Toronto, Ontario

Sunday, September 23, 2018

Harbourfront Centre | 10:00 am - 5:00 pm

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For the past 27 years, The Word On The Street has been renowned for the quality and diversity of its event programming. See the lineup of incredible Canadian literary talent that appeared at our 28th festival on September 24, 2017  

Urban Farming in Toronto: Hyper-Local Food Solutions

4:30 PM - 5:30 PM

David McConnachie

A long-time publishing and marketing executive, David McConnachie is proud to be the Publisher of Alternatives Journal (A\J). David was the Director of Publishing for the National Hockey League, a professor of marketing at Seneca College, the CEO of, and SVP Communications for GameDay Leadership Management Consultancy, among other career positions. A later-day environmentalist, David appreciates reading all the new insights and innovations that will help Canada evolve to a more sustainable, low-carbon future.

Rhonda Teitel-Payne

Rhonda Teitel-Payne coordinated and managed urban agriculture and other community food programs at The Stop Community Food Centre for 14 years. Rhonda also contributed to city-wide food security initiatives as a member of the Toronto Food Policy Council, Toronto Community Garden Network, World Crops project, Parks and Recreation Community Garden Advisory Committee, Plant a Row Grow a Row, and GrowTO. Rhonda received a Vital People award from the Toronto Community Foundation and was named Inspirational Leader of the Year by the Ontario Association of Social Workers.

Brandon Hebor

Brandon Hebor is a graduate of the Seneca Sustainable Business Management program (formerly the Green Business Management) and is currently an urban fish farmer and hydroponics expert. Put these together and what Hebor really does is aquaponics, raising tilapia, and growing massive heads of leafy greens and microgreen sprouts from nutritious fish poo on Ripple Farms, which he cofounded with Steven Bourne. With his business partner, Hebor speaks at events and teaches an Aquaponics 101 workshop–complete with a demonstration aquaculture unit. The pilot Ripple Farm sprouted at Toronto’s Brickworks complex. Ask Brandon where his next aquaponics systems have dropped.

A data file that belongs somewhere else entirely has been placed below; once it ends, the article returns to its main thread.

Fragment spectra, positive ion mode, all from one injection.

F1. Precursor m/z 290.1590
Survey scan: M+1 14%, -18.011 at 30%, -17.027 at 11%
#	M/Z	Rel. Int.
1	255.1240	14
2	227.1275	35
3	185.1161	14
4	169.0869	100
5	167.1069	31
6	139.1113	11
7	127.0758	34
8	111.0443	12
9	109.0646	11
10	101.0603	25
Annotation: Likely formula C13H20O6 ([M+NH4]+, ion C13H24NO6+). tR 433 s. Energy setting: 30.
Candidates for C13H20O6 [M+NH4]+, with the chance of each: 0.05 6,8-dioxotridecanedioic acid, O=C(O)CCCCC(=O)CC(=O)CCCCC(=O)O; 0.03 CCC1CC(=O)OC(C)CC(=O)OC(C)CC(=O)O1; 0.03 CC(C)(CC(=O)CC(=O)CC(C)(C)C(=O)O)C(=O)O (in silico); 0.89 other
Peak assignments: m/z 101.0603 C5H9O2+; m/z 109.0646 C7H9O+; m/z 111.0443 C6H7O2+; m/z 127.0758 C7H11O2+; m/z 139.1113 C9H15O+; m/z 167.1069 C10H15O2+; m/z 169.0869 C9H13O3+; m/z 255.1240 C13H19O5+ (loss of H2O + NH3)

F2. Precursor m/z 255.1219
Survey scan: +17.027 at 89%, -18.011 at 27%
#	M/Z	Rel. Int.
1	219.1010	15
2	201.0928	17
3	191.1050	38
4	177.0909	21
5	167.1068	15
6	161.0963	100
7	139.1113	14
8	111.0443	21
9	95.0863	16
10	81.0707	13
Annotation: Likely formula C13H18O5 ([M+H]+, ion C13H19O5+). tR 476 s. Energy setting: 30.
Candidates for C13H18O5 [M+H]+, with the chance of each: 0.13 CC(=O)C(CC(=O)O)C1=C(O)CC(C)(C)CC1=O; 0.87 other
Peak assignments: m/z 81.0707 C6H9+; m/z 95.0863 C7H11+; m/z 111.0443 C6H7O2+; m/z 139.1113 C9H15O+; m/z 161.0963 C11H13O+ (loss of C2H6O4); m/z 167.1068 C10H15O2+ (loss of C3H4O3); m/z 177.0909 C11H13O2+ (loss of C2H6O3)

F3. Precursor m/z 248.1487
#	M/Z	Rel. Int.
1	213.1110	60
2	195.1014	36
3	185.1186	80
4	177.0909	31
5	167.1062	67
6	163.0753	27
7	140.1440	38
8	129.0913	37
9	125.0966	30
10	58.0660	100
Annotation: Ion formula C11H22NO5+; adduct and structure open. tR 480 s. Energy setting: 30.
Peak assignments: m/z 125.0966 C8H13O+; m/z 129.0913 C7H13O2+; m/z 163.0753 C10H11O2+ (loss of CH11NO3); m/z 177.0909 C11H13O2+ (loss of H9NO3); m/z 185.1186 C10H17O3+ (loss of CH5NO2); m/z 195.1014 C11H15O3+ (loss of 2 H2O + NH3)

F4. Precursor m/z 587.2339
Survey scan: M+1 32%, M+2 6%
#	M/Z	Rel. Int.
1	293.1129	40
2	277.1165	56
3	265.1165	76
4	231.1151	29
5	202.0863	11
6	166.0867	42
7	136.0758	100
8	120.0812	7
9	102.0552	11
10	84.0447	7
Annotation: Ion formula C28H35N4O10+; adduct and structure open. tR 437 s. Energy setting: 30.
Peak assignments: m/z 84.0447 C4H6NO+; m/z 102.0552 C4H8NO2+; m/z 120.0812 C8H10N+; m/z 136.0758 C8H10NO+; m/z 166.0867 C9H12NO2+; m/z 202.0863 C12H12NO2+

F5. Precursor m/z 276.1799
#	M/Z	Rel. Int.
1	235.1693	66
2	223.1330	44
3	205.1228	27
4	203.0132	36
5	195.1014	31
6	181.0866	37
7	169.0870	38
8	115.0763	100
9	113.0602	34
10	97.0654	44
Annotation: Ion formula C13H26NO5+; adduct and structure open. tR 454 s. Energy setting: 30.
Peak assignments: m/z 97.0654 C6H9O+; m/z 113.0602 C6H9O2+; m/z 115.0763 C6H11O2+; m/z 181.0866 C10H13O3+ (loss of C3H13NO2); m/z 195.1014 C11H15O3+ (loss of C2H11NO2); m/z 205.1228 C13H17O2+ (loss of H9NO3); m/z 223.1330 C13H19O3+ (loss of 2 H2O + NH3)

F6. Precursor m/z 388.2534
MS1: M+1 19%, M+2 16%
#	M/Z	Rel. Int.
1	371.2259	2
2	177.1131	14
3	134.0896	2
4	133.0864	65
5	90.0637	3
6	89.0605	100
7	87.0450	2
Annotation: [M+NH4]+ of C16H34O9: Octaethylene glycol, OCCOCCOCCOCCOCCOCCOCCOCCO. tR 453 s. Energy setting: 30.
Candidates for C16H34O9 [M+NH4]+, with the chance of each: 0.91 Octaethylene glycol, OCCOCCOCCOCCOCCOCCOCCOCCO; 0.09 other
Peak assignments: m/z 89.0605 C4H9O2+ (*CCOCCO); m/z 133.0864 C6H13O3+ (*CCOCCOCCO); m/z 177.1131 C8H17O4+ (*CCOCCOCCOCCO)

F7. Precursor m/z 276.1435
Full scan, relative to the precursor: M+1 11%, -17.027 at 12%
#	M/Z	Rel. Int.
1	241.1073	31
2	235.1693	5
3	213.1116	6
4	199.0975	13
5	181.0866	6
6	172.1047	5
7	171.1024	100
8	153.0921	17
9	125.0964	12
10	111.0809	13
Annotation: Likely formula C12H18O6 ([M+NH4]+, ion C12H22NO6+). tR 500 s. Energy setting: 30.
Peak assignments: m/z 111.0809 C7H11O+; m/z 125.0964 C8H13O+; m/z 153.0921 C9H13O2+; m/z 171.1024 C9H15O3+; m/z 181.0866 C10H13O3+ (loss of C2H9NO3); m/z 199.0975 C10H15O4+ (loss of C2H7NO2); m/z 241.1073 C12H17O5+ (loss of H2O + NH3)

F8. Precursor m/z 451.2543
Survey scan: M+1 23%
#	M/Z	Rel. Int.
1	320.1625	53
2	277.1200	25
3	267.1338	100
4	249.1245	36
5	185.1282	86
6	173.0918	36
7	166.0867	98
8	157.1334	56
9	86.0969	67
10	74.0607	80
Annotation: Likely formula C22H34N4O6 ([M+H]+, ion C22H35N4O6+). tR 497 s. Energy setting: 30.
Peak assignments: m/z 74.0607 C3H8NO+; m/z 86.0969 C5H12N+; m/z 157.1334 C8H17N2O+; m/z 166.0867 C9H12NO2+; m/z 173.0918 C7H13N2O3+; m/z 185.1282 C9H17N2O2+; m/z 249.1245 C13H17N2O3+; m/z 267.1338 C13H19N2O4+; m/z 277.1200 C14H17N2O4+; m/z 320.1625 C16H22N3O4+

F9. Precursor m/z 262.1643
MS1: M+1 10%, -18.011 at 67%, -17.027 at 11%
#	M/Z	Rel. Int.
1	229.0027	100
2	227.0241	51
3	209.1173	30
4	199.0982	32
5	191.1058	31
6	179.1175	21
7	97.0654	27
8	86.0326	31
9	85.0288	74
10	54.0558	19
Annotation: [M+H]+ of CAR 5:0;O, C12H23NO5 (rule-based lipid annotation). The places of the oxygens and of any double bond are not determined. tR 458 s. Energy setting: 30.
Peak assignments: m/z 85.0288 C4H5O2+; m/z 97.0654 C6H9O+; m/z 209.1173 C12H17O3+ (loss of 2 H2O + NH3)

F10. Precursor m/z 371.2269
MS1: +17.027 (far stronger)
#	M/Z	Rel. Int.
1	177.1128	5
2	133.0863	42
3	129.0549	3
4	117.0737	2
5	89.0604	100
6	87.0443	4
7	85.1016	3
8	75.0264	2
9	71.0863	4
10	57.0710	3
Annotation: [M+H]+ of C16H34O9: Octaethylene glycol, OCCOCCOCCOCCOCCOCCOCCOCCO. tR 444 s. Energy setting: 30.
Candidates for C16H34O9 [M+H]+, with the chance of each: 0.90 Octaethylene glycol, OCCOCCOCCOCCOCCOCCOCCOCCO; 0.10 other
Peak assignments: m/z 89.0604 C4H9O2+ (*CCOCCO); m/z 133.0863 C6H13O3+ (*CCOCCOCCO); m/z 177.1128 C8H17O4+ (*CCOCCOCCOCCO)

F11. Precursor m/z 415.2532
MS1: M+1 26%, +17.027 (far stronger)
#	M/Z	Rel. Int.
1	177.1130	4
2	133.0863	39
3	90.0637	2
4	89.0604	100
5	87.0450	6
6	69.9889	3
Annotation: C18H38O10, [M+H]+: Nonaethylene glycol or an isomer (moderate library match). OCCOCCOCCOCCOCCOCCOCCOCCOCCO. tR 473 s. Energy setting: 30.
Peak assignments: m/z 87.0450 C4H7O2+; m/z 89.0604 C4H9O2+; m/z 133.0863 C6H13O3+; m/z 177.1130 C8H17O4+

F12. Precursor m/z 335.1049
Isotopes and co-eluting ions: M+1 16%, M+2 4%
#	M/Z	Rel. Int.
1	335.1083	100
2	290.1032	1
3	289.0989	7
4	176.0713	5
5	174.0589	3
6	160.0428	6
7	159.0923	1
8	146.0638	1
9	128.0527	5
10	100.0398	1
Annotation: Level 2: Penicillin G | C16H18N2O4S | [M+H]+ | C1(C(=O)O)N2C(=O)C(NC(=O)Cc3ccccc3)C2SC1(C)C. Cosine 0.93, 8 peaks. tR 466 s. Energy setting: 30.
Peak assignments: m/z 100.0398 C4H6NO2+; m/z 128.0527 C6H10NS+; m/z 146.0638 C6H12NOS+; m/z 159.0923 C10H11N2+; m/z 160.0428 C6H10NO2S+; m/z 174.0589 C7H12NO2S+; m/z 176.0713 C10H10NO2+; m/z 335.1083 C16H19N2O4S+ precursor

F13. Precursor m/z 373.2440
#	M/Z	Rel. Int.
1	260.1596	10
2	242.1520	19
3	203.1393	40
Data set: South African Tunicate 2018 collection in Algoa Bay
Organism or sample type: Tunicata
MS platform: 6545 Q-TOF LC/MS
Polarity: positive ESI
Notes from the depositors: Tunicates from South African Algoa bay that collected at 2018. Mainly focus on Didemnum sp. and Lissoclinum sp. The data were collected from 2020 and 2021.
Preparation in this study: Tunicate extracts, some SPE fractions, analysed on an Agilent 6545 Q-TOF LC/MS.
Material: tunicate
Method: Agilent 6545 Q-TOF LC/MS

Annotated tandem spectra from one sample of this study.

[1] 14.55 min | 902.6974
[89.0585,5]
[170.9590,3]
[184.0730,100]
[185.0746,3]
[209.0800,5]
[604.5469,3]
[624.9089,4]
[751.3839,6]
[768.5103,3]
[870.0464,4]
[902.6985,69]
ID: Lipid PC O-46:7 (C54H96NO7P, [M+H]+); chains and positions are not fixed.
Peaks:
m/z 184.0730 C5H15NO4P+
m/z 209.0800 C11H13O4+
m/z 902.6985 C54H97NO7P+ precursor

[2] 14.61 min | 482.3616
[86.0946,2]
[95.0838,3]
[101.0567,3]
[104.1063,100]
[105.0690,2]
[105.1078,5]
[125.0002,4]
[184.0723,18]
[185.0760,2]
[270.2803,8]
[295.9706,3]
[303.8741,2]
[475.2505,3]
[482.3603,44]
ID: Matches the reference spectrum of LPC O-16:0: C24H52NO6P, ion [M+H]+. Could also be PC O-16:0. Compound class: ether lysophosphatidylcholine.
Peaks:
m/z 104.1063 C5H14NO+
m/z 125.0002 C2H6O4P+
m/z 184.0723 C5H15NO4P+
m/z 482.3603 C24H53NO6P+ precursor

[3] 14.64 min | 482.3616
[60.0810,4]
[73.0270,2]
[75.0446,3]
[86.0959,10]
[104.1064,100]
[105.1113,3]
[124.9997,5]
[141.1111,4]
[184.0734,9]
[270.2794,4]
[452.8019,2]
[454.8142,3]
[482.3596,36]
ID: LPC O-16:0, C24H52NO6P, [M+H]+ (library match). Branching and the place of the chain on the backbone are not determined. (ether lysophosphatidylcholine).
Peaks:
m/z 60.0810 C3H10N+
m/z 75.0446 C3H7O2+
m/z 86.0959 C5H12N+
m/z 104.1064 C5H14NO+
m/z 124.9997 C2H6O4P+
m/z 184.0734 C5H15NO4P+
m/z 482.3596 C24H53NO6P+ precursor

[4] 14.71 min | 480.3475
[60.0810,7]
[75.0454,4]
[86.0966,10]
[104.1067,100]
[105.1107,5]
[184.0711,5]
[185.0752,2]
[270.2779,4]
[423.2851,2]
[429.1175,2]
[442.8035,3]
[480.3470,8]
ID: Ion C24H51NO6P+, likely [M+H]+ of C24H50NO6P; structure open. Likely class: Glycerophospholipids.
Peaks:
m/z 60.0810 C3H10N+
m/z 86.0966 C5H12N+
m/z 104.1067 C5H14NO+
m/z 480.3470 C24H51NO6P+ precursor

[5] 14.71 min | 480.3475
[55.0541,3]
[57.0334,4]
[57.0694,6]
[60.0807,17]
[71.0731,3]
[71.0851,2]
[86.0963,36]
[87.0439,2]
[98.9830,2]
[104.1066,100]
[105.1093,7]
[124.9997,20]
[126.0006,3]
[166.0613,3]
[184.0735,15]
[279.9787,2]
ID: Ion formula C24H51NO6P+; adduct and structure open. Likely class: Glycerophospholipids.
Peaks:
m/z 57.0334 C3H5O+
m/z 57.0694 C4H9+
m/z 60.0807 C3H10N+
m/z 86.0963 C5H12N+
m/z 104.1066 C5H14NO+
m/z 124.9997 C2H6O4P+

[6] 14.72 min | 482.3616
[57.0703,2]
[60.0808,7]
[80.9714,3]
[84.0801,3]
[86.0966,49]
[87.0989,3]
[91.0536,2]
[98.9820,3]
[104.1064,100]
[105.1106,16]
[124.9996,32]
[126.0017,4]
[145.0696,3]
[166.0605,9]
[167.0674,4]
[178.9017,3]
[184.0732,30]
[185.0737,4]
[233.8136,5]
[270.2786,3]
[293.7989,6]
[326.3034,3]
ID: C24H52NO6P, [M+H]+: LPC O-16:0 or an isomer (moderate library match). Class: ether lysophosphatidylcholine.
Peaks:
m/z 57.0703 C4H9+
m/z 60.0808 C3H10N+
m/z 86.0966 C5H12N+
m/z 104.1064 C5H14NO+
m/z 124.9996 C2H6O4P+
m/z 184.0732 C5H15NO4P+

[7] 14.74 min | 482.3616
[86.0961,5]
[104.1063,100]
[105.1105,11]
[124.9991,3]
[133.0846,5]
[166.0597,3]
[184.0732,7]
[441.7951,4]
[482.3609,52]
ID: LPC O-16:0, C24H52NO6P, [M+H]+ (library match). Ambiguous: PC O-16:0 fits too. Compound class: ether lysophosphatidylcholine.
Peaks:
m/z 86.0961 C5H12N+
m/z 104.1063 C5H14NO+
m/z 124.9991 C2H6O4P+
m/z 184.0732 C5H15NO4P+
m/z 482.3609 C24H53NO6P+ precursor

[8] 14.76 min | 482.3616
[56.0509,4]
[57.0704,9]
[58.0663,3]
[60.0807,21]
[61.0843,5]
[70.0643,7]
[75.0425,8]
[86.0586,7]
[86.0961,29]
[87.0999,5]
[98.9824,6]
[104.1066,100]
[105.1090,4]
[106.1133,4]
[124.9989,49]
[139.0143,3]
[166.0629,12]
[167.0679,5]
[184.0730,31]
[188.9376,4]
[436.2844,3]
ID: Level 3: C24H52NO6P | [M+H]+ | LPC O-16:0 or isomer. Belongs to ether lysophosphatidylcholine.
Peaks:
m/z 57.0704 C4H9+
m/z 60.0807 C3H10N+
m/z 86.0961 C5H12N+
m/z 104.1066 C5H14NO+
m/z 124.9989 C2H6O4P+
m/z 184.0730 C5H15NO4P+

Lara Kelly

Raised on a 850 acre farm in Saskatchewan, Lara Kelly has been learning how to grow vegetables since birth. She worked on her parents’ organic and biodynamic farm all throughout her childhood and teenage years and went back as an adult to complete her internship. She later went on to start her own organic market garden business and was running a 100-person CSA member-based farm for the past few years. After she and her husband decided they preferred raising their children in Toronto, she sold her farm business and now runs a veggie garden consultation business in Toronto. Lara also does guest speaker events and teaches workshops on urban veggie growing. Her clients in Toronto are people who want to learn and maintain their own edible vegetable gardens. For further inquiries on what she does, email

Kaeleigh Phillips

Kaeleigh Phillips writes in A\J about the joys and harvests of urban gardening is a growing family experience. She shares the excitement and the psychology of introducing children to gardening, and explains how the health benefits abound – for young and old. Kaeleigh is an environment and sustainability communications writer with a passion for animal rights. She is currently the Communications & Outreach Director at Canadian Association of Physicians for the Environment (CAPE), and was previously a writer/content creator for a variety of clients as well as staff writer for Women’s Post.